One of the two six-meter containerized substations being supplied to the Tetra4 onshore natural gas and helium project.

Developed by emerging producer Renergen, Tetra4 is the country’s first and only holder of an onshore petroleum production right. Located near Virginia in the Free State province, the natural gas in the deposit reportedly contains world-beating concentrations of helium – up to 12% compared to typical levels of around 0,5%.

The first phase of the project is advancing well, with the construction of the liquid natural gas (LNG) and helium plant scheduled for completion by the end of 2021 or early in 2022.

According to Lukas Barnard, Zest WEG’s sector specialist - oil and gas business development, the equipment ordered from Zest WEG is on track to be delivered and installed in the third quarter of this year.

“The transformers we have been contracted to supply are a 7MVA 33/11KV unit and two 1.5MVA 6.6/0.4KV units, being manufactured locally at our transformer facility in Wadeville,” says Barnard. “We will also supply the 33kV, 11kV and 6,6kV medium voltage switchgear, which will be installed into two six-meter containerized substations, being locally manufactured by Zest WEG at its Heidelberg facility.”

“The medium voltage switchgear will be installed in the modular substations in Heidelberg, where a factory acceptance test will be conducted before equipment is transported to site,” he says. “The complete package is managed with a single point of contact – a project manager – at Zest WEG, easing the customer’s administrative burden.”

Renergen says it wanted a supplier with the necessary experience and expertise, but more than that it needed a partner who could meet the tight delivery requirements, with enough flexibility to find solutions to the challenges related to a project of this nature.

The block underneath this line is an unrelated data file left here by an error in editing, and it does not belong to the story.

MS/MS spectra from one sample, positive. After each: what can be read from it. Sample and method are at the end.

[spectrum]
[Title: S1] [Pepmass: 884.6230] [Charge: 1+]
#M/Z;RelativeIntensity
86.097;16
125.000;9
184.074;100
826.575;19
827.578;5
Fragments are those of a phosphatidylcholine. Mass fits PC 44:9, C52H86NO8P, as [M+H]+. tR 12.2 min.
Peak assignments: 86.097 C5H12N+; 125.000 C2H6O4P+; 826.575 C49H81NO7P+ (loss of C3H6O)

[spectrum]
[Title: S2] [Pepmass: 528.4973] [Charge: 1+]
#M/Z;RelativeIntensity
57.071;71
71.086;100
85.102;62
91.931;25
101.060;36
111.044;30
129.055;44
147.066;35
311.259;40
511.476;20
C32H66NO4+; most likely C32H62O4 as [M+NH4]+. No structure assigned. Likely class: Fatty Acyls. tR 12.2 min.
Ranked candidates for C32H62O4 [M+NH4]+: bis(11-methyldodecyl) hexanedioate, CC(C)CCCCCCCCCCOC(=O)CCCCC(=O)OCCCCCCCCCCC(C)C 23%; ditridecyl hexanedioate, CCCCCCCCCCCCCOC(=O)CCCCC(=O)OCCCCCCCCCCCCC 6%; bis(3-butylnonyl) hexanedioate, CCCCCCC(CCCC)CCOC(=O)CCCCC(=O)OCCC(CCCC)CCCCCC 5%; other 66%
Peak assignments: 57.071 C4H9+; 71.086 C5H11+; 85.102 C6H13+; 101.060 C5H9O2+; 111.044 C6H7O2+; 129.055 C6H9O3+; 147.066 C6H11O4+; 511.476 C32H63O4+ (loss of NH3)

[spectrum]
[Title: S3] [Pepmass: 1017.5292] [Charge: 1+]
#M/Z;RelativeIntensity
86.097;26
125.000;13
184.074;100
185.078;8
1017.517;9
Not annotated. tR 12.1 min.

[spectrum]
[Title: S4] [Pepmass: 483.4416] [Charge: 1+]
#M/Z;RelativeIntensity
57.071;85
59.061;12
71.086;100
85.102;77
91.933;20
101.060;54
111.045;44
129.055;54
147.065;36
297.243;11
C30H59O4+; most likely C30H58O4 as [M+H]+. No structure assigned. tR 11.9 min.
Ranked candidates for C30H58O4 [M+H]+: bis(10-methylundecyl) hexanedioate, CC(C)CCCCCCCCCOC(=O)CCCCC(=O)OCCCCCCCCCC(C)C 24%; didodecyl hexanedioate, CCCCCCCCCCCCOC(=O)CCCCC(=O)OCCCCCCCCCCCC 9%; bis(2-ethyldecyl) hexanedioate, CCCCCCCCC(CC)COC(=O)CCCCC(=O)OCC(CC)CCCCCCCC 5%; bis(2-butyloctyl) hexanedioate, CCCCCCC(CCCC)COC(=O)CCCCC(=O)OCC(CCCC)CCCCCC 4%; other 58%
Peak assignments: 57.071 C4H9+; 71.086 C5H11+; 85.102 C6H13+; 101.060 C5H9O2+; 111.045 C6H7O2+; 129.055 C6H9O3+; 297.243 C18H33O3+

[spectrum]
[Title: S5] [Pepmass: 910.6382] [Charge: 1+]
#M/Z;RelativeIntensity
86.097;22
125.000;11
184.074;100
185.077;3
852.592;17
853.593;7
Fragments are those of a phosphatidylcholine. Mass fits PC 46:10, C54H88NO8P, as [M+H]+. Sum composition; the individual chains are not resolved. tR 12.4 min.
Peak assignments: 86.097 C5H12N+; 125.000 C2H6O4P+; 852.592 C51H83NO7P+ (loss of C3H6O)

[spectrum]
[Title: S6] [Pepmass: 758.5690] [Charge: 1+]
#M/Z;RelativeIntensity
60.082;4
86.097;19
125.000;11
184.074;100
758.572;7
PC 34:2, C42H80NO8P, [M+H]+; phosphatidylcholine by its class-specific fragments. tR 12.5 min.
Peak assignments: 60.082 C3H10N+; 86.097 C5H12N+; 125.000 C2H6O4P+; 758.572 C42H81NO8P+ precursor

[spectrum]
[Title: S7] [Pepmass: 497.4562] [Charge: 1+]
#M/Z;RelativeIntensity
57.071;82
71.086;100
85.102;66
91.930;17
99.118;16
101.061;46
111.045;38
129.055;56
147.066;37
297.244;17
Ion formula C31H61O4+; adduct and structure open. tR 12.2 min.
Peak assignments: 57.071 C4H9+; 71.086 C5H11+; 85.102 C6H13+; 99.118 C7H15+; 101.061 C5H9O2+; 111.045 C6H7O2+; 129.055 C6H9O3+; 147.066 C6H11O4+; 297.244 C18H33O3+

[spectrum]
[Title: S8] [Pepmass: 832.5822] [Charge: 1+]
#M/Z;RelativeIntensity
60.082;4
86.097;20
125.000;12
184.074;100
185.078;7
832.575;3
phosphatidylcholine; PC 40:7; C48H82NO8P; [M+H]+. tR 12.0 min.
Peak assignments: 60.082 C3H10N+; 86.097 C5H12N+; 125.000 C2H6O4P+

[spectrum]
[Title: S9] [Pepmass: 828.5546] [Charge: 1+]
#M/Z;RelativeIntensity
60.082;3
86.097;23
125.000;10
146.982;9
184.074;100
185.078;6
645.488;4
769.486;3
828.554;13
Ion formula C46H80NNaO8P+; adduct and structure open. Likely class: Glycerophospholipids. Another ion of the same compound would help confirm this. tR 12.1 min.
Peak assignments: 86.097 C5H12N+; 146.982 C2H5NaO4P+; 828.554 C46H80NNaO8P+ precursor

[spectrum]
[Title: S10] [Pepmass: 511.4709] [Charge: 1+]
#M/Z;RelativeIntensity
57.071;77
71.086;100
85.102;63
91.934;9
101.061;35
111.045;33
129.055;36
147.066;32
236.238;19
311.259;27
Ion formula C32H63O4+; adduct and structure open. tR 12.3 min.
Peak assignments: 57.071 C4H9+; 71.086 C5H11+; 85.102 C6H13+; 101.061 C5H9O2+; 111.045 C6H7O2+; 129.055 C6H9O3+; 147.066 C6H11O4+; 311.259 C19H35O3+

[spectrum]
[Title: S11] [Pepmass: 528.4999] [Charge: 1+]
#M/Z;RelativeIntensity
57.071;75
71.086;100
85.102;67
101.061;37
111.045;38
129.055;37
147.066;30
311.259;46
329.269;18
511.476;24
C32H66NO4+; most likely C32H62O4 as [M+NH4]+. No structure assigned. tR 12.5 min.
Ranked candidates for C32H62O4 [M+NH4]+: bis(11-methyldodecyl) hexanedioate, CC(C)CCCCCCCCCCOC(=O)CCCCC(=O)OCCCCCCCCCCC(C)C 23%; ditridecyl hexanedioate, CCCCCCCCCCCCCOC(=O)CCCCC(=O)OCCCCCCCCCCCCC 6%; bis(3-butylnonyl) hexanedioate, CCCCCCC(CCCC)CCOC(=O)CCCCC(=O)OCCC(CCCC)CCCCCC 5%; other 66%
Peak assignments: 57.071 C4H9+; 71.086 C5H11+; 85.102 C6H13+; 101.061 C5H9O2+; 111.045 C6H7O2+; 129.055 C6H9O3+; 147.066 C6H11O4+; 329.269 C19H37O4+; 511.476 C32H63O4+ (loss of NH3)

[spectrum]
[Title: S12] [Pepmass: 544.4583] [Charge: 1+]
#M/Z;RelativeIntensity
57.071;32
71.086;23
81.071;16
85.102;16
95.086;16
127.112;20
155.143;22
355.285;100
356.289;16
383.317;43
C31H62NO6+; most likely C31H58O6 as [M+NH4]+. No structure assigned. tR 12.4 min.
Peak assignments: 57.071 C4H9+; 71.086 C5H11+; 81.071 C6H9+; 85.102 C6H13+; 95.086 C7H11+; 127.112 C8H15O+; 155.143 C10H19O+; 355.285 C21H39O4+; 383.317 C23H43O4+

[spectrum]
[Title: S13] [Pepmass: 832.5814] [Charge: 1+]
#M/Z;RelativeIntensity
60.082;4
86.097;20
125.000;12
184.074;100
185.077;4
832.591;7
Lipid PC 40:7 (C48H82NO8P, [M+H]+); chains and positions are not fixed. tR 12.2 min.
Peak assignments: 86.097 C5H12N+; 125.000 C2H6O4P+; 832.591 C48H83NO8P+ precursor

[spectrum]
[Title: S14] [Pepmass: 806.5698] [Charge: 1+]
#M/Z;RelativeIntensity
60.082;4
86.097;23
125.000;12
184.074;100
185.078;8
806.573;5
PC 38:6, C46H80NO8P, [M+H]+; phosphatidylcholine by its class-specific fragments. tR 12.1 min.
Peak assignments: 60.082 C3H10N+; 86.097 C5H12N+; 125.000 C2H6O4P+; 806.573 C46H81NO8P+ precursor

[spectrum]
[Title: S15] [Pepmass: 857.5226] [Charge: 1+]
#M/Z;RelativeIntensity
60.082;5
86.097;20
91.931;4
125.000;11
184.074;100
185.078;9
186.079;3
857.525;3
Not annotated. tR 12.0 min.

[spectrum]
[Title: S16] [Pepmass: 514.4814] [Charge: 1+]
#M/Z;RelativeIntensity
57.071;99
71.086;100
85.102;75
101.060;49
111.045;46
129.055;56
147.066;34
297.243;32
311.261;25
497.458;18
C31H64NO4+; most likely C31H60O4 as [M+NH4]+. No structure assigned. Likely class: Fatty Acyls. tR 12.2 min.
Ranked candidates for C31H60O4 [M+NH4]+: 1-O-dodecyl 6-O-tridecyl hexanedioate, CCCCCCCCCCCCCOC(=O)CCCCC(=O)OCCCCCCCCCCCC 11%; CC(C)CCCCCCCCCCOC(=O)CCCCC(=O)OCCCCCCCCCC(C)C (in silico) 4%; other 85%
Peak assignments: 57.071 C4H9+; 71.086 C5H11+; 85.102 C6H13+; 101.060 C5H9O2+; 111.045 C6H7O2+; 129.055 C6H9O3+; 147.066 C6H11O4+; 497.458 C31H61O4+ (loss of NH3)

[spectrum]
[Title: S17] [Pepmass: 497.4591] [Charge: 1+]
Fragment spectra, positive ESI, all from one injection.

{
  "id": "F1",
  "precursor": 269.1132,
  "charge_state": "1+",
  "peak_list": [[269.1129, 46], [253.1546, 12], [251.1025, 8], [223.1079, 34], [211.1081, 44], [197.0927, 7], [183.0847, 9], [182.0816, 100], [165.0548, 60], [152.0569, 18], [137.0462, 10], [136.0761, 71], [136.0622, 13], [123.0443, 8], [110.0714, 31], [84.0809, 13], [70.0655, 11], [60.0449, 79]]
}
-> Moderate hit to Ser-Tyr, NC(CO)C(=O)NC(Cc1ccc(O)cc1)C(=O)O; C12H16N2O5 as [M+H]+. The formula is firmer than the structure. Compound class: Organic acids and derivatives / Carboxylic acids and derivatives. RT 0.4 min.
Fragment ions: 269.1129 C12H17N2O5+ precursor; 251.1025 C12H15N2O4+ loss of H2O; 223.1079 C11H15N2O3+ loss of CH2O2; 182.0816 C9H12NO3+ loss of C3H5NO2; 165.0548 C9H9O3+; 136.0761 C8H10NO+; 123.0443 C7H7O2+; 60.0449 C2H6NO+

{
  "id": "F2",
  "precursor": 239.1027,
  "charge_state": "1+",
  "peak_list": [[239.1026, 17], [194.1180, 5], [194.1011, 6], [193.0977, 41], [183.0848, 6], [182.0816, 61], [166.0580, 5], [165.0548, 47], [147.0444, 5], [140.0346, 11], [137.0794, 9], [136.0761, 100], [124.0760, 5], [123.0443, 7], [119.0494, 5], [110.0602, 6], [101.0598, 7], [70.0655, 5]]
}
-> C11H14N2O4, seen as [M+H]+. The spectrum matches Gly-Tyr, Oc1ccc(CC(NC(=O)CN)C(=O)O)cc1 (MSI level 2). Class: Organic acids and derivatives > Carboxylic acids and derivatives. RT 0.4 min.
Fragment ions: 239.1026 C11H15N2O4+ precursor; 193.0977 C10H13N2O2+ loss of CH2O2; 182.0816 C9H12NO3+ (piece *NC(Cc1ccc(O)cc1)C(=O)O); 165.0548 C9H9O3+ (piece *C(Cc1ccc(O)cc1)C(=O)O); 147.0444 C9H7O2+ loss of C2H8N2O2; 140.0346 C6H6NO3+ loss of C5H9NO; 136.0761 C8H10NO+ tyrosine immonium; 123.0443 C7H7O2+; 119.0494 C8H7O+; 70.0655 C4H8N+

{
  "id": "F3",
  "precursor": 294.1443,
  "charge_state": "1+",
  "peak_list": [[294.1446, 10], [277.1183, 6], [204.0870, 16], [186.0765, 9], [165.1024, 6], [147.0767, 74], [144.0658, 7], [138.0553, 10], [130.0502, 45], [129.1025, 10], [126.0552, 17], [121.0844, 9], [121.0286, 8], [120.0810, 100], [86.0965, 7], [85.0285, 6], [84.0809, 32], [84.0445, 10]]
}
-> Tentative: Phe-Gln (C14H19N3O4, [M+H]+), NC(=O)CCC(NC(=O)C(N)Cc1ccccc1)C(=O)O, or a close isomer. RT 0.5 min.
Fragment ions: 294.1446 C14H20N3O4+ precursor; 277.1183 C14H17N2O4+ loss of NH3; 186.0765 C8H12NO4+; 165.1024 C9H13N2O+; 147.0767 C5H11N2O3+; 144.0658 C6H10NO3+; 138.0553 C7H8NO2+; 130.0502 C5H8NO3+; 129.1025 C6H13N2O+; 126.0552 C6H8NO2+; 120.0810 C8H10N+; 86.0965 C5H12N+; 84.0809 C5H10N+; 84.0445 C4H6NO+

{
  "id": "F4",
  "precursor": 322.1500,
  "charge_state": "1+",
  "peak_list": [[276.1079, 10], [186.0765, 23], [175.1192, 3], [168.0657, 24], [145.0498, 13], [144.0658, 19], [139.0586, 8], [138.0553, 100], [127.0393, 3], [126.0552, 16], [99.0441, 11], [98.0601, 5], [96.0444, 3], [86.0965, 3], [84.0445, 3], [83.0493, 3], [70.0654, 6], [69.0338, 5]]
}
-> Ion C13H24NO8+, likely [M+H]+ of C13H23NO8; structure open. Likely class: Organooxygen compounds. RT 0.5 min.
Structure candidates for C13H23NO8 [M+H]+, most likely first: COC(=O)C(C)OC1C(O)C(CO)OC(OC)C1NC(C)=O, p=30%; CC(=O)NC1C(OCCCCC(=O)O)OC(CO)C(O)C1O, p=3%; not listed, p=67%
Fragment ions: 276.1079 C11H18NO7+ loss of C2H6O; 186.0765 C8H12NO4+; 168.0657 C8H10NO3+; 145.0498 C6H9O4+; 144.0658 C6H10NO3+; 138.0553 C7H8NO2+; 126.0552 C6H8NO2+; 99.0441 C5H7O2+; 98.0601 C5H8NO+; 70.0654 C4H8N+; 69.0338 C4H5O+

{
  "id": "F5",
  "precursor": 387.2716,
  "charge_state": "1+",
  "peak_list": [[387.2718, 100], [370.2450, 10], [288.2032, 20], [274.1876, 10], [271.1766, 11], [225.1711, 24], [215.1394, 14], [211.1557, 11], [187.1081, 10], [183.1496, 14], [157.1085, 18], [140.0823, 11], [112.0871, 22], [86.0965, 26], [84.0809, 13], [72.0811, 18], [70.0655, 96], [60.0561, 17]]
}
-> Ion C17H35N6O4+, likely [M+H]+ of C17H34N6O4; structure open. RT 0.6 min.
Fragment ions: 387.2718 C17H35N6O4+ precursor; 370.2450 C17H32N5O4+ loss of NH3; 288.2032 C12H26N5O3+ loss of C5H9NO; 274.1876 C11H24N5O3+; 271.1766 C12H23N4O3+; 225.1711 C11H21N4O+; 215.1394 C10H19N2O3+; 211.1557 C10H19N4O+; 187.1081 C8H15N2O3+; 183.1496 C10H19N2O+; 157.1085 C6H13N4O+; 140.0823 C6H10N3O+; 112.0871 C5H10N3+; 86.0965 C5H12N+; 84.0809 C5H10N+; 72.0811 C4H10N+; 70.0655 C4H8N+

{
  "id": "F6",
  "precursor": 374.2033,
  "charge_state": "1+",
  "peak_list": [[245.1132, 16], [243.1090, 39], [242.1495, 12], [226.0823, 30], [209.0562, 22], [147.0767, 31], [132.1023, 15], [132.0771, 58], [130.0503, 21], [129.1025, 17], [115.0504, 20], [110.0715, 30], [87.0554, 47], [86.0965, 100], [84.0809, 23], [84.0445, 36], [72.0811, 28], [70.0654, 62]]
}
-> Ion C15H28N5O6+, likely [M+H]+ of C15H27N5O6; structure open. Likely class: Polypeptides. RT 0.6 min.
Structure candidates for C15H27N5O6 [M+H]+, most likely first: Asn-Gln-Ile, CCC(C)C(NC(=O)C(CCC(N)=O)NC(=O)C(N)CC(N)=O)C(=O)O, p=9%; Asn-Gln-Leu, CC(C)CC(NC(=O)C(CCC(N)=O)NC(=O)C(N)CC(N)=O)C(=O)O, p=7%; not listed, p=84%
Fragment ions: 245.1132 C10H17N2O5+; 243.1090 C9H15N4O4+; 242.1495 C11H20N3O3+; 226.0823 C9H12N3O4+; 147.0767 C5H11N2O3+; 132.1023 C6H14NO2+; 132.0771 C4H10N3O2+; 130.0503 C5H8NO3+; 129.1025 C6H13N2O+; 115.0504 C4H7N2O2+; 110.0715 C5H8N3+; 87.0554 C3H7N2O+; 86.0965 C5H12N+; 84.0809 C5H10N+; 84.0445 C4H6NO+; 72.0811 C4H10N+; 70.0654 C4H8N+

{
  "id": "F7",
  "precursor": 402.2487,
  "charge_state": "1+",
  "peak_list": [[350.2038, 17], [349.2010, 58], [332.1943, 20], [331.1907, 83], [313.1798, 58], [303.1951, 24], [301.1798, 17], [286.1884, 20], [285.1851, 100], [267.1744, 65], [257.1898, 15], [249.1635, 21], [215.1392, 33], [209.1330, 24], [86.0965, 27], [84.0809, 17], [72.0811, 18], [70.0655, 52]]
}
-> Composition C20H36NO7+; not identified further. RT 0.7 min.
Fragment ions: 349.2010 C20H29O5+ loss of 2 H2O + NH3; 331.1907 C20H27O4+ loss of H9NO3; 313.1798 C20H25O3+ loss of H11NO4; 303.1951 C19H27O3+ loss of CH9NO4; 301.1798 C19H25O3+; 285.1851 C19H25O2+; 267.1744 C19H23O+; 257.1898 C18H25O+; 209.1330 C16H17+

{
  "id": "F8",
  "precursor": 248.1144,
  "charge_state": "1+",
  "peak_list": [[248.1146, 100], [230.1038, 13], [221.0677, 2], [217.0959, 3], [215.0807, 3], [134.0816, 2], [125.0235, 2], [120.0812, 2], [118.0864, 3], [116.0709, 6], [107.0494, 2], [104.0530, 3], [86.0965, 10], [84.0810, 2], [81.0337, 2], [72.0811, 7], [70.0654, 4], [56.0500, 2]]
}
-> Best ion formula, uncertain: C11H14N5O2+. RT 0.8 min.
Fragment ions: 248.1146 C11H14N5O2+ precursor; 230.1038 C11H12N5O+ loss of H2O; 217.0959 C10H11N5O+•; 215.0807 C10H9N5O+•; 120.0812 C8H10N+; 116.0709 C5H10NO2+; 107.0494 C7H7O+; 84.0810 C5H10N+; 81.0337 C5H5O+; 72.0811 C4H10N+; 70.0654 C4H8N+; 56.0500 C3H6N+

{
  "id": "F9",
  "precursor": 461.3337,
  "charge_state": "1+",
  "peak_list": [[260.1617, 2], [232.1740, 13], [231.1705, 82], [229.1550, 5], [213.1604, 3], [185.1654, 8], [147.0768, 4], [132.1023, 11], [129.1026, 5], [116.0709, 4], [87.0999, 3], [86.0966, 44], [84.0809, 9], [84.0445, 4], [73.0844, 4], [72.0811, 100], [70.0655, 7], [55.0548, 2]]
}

“There have been many benefits working with local companies including additional flexibility and control, while allowing us to react quickly to changes and challenges that arise as we roll out the project,” says Nick Mitchell, Renergen Chief Operating Officer.

“Any support of local business has far reaching economic benefits for the communities in which they operate and this remains a critical balance for us to achieve in a project, where not all the components can be manufactured locally or available locally. It also reduces currency risk by minimizing our exposure to exchange rate fluctuations.”

Renergen also emphasizes the advantage of Zest WEG’s package solutions capability, especially in a project like this with multiple streams of work that need to be coordinated across multi-disciplinary teams. Barnard says this is where Zest WEG’s project manager added considerable value in terms of management, procurement and project flow.

“When multiple contractors and suppliers are involved, the project flow becomes very difficult and can generate significantly more risk,” he says. “Our project manager was able to work with the customer to mitigate these risks and streamline the roll-out.”

He also notes the advantages of the containerized and E-House modular substations in fast track projects. By manufacturing the units in a dedicated facility, Zest WEG provided an efficient solution while reducing the on-site responsibilities of the project developers.

“Building a brick-and-mortar substation means more personnel and activity on site over an extended period, with all the related health and safety implications such as inductions and medical checks,” says Barnard. “It is quicker and far more convenient to build it in a well-equipped facility such as ours where it is also possible to run factory acceptance tests before delivery.”

The switchgear installed inside one of the six-meter containerized substation